As goes gold's annual start..
Kitco Commentaries | Opinions, Ideas and Markets Talk
Featuring views and opinions written by market professionals, not staff journalists.
So does Gold not necessarily go. Through these first four trading days for the 21st Century's 23rd year, Gold's net change is +2.2%. Here's how that (below in bold) compares century-to-date for each year's first four trading days and the resulting net change for the entire year:
Thus Gold's 2023 start ranks eighth-best from 2001-to-date; but hardly is it predictive of an "up year" as made clear by the negative red percentage years on either side; 'course 2014 and 2015 are best remembered (or perhaps better stated "forgotten") as Gold's tragic finale, its dénouement of decline following "price having gotten ahead of itself" as we so presciently penned back in 2011.
But 12 years hence today with Gold priced where it was way back then, we instead anticipate our yellow metal shall record an up year for 2023 if for no other reason than 'tis rationally impossible to make a properly-vetted case for a down year. Yet as you herein read a week ago (and as denoted in the above opening Gold Scoreboard), we're not staking claim as to how high 2023 Gold shall fly. To reprise: "...should the Gold trade continue as arguably suppressed by those schemingly shifty sovereign/central bank scalawags, 'tis presently unwarranted to make a forecast high for 2023 ... And yet should 'they' at some point decide to release the hounds, just make sure you've 'Got Gold!'..."
No forecast aside, that doesn't preclude us from pointing out on occasion as the year unfolds key overhead levels that Gold can capably achieve, and likely so should this be an "up" year. After all, with price setting settling yesterday (Friday) at 1871, 'tis only -10% below the All-Time High of 2089 recorded on 07 August 2020. And given Gold's EYTR ("expected yearly trading range") for 2023 is 346 points, were the low (1830) already in place, the high for this year in that perfect vacuum becomes 2176, (just in case you're scoring at home).
Too as we mentioned a week ago, upon the All-Time High of 2089 being surpassed, one may cue the Fibonacci Crew to determine how high is high. Yet with Fib being based on natural herd push, if still lacking such, Gold may just sit on its tush.
Nonetheless, 'tis a welcome start to the year for Gold. And as we turn to its weekly bars from a year ago-to-date, we see the rightmost blue-dotted parabolic Long trend having now completed its ninth week. As written back at the trend's onset, Gold (based on historical Long trend follow-throughs) can reach 1900 on this run. And again for you home-scorers, should Gold top 1883, 1900 looks probable to trade:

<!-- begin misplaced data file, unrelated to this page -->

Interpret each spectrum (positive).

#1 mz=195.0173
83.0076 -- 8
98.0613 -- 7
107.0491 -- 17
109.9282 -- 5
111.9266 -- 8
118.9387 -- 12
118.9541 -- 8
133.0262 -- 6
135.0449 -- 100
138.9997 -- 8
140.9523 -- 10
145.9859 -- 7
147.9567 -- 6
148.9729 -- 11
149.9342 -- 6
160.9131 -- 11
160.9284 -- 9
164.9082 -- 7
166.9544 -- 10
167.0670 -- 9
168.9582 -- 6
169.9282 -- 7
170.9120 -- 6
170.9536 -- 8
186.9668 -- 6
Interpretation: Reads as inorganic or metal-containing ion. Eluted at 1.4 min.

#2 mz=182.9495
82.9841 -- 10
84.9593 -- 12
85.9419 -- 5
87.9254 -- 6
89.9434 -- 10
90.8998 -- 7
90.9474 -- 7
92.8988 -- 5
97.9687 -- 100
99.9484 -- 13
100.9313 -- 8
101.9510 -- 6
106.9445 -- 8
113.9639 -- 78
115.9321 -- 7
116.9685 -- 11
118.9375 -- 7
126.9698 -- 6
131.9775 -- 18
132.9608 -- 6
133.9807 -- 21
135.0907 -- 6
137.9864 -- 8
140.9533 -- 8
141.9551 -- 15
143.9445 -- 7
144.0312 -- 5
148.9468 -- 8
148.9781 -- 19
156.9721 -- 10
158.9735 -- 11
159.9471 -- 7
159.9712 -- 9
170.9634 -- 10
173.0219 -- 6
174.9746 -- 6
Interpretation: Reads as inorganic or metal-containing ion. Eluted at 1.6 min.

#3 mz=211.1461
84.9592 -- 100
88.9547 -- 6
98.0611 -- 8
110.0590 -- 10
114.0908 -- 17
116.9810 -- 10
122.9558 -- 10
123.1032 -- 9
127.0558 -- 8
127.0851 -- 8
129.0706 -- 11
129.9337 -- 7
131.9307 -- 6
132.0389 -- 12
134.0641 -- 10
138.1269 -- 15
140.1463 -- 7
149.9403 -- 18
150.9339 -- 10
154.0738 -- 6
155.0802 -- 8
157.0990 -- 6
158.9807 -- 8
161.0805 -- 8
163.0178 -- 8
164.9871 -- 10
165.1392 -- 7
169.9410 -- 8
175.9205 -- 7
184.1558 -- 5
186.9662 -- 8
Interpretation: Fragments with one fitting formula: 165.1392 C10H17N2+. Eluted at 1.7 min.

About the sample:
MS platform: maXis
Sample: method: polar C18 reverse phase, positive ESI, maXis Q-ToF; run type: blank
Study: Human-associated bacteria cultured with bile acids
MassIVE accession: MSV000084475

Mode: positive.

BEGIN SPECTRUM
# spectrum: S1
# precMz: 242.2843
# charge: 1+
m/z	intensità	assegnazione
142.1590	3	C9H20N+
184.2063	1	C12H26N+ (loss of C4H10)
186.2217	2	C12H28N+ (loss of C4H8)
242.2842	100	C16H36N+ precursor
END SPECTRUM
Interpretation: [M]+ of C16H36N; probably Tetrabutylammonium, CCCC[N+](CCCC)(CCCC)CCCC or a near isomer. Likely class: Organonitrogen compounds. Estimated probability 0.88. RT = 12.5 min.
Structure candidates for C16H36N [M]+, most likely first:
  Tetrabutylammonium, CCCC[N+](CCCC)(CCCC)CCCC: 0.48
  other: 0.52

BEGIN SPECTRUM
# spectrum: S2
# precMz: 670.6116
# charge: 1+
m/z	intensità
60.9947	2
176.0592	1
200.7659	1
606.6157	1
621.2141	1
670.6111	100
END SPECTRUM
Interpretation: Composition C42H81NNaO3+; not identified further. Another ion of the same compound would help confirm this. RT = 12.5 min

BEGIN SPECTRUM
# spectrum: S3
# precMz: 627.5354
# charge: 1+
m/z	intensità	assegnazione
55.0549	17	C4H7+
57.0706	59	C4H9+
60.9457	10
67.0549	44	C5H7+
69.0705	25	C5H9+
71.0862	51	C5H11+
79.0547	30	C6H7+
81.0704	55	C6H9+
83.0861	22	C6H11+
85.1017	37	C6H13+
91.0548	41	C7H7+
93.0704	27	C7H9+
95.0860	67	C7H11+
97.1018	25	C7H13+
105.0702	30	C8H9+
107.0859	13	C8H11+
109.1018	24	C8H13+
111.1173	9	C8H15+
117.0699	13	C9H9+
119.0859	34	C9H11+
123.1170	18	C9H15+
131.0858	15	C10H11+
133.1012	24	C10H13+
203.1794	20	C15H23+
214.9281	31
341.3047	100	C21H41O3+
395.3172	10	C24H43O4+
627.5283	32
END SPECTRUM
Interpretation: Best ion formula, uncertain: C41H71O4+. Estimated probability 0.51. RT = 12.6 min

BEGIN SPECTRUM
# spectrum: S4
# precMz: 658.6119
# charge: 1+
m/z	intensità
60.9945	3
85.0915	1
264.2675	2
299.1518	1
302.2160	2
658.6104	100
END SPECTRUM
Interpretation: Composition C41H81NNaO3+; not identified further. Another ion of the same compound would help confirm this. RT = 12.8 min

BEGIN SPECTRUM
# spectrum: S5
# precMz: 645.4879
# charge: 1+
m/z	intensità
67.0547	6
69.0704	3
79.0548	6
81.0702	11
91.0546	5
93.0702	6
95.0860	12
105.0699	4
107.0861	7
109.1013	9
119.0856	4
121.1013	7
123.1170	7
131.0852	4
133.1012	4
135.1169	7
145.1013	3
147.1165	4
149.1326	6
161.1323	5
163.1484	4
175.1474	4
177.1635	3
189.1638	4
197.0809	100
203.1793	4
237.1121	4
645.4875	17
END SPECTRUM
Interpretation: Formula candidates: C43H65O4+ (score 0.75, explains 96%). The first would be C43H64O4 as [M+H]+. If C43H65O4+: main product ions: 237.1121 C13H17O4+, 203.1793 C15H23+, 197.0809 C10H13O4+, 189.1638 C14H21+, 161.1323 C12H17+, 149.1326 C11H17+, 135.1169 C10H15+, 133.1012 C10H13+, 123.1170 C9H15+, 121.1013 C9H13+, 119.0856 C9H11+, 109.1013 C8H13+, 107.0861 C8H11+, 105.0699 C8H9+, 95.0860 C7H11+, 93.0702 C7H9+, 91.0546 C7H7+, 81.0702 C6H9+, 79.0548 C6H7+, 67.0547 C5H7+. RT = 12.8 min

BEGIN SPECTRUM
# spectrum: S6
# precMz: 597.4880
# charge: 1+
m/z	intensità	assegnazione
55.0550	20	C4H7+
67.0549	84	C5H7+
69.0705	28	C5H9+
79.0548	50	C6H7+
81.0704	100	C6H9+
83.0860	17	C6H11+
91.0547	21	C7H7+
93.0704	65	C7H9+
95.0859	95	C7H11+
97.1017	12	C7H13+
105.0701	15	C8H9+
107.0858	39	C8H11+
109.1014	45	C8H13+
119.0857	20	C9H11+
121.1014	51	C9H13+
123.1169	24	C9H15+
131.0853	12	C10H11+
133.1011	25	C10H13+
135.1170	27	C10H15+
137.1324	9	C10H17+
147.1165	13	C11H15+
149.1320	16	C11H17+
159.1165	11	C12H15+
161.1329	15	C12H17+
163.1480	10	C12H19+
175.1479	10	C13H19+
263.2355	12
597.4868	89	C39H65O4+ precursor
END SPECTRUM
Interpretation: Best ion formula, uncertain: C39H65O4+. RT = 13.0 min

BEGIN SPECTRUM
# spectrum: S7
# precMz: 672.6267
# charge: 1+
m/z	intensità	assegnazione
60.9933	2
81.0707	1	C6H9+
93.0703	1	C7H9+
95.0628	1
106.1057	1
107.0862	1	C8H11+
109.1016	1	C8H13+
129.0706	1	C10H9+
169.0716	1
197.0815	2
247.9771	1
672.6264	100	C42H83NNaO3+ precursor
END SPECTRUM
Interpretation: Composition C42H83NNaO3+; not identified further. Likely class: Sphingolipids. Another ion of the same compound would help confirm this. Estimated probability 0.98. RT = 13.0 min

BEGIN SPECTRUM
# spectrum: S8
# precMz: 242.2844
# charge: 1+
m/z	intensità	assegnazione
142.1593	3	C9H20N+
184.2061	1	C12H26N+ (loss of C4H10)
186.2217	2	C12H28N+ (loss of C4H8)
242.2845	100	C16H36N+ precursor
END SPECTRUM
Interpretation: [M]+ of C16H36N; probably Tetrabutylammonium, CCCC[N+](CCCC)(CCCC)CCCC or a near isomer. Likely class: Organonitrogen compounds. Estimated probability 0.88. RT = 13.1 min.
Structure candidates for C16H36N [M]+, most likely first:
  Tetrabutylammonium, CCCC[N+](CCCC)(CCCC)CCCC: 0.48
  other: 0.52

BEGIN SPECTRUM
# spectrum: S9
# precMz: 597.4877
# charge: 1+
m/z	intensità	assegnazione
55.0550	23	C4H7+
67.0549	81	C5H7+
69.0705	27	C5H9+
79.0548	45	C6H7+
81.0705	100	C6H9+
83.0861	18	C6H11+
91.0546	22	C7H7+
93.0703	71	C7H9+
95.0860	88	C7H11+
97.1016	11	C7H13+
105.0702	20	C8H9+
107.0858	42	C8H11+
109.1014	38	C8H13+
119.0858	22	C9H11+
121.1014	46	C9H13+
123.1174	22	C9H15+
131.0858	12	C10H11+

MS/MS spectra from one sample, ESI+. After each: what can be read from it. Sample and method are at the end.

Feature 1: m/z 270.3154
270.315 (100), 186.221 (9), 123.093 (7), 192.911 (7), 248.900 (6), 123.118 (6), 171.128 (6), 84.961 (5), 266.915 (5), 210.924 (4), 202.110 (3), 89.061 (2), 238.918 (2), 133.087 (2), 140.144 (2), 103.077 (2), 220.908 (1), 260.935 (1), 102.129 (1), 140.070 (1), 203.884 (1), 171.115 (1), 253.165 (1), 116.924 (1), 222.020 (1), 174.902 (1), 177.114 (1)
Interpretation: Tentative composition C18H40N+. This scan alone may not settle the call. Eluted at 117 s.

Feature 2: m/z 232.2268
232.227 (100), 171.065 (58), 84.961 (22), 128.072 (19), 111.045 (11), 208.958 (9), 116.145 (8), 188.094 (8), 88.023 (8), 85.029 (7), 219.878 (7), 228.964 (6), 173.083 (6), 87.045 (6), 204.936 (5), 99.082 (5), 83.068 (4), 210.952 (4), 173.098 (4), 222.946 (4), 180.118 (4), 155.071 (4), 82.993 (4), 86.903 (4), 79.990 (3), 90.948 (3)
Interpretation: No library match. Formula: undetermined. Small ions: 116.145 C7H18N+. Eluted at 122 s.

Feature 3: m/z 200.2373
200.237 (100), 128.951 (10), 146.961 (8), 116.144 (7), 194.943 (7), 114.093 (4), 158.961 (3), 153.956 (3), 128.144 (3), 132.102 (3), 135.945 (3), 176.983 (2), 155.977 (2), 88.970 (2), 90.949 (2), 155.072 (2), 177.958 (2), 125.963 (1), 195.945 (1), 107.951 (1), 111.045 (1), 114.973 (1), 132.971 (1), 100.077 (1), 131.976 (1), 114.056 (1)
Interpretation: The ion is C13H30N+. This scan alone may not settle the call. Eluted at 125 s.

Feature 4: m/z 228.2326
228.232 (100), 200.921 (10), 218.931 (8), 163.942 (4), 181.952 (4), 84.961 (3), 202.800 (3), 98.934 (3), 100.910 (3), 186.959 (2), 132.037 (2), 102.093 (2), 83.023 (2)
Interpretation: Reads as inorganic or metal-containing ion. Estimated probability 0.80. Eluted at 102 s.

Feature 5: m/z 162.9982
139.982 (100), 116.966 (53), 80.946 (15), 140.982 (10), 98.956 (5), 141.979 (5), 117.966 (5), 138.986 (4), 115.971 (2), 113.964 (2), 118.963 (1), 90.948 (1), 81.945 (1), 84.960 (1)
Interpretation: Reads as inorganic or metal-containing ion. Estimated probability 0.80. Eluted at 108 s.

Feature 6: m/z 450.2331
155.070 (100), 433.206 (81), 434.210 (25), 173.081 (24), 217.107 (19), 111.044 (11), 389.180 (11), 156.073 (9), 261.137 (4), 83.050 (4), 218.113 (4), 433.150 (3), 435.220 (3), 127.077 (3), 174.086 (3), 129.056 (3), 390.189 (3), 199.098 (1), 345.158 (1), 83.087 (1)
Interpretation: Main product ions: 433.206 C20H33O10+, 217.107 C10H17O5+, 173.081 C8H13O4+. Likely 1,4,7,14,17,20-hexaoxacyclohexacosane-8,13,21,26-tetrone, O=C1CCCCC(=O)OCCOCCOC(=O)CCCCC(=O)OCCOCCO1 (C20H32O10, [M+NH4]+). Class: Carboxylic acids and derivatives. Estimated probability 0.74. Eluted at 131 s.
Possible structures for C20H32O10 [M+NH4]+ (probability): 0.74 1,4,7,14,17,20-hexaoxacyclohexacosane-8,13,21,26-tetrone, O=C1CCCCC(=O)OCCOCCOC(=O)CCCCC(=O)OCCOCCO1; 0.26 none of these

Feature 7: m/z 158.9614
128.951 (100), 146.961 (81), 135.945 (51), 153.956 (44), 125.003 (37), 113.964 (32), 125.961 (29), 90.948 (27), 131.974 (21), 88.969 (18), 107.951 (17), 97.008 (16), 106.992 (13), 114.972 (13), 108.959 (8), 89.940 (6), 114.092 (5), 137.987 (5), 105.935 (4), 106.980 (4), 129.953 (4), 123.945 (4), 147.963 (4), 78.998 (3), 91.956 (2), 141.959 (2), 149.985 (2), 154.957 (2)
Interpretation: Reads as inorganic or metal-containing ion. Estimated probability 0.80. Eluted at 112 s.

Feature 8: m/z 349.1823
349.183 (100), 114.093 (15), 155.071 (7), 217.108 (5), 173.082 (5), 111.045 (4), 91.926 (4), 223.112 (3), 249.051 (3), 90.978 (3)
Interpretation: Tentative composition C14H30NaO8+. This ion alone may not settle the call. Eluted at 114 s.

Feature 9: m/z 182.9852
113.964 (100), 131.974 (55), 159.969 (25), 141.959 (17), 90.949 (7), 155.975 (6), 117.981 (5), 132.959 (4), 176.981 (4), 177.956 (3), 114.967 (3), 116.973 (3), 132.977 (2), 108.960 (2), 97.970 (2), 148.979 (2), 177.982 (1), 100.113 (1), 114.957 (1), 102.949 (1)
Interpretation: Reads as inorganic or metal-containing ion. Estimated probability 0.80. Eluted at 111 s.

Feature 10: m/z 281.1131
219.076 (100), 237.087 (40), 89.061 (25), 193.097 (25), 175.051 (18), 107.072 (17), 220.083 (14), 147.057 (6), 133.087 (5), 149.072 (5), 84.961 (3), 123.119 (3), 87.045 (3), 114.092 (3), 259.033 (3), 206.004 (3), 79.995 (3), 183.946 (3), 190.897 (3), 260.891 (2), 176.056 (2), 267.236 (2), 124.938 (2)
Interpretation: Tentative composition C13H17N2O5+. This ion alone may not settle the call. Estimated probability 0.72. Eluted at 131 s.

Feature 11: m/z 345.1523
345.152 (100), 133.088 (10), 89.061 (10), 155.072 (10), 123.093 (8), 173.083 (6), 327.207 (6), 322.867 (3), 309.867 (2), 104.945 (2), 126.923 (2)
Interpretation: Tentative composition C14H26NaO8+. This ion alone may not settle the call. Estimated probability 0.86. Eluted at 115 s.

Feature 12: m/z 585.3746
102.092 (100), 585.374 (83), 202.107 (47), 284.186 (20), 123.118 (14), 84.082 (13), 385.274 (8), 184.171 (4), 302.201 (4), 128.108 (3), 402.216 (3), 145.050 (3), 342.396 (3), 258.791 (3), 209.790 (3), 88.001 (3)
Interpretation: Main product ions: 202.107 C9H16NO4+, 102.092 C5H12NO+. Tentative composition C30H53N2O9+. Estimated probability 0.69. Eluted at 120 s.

However on an immediate note, Gold is notably "high" vis-à-vis its smooth valuation line by the oscillator (price less valuation) next shown per the lower panel, the deviation being +89 points as noted in the right margin. Except for the RUS/UKR spike n' fade early last year, the current deviation has been fairly stretched relative to the oscillator's prior extremes, be they high or low:
The above valuation excludes the vital 3Ds of Debasement, Debt and Derivatives. Rather 'tis based on Gold's movements relative to the four other primary markets that define BEGOS (Bond / Euro / Gold / Oil / S&P), and is updated daily at the website.
Also speaking of "high", 'tis high-time we updated our graphic of Gold by the day from better than 11 years ago-to-date, notably as price (1871) has again penetrated above its 300-day moving average (1806). Should Gold record another top near 2100 -- even then pullback --- remember the old trader's theorem that "Triple Tops are Meant to be Broken". So let's first establish a fresh top, and then on verra:
As to a quick snapshot of our BEGOS Markets' start to the year, here they are (the Dollar not technically a BEGOS Market, but its "faux-strength" such a popular issue that it gets included in this stack). Note Gold's third place podium position at present:
■ Bond +3.7%
■ Copper +2.7%
■ Gold +2.2%
■ S&P +1.4%
■ Swiss -0.3%
■ Dollar -0.4%
■ Euro -0.6%
■ Silver -0.8%
■ Oil -8.4%
Elsewhere economically, what does International Monetary Fund Managing Director Kristalina Georgieva see in common with the high-end global banking community, and even with 96-year old Alan "Print that Green!" Greenspan? Recession! Indeed we read that the Organisation for Economic Co-operation and Development is calling for "extreme care" being taking by pension funds with regard to liquid asset exposure, (which for you WestPalmBeachers down there basically means to get the hell outta the stock market).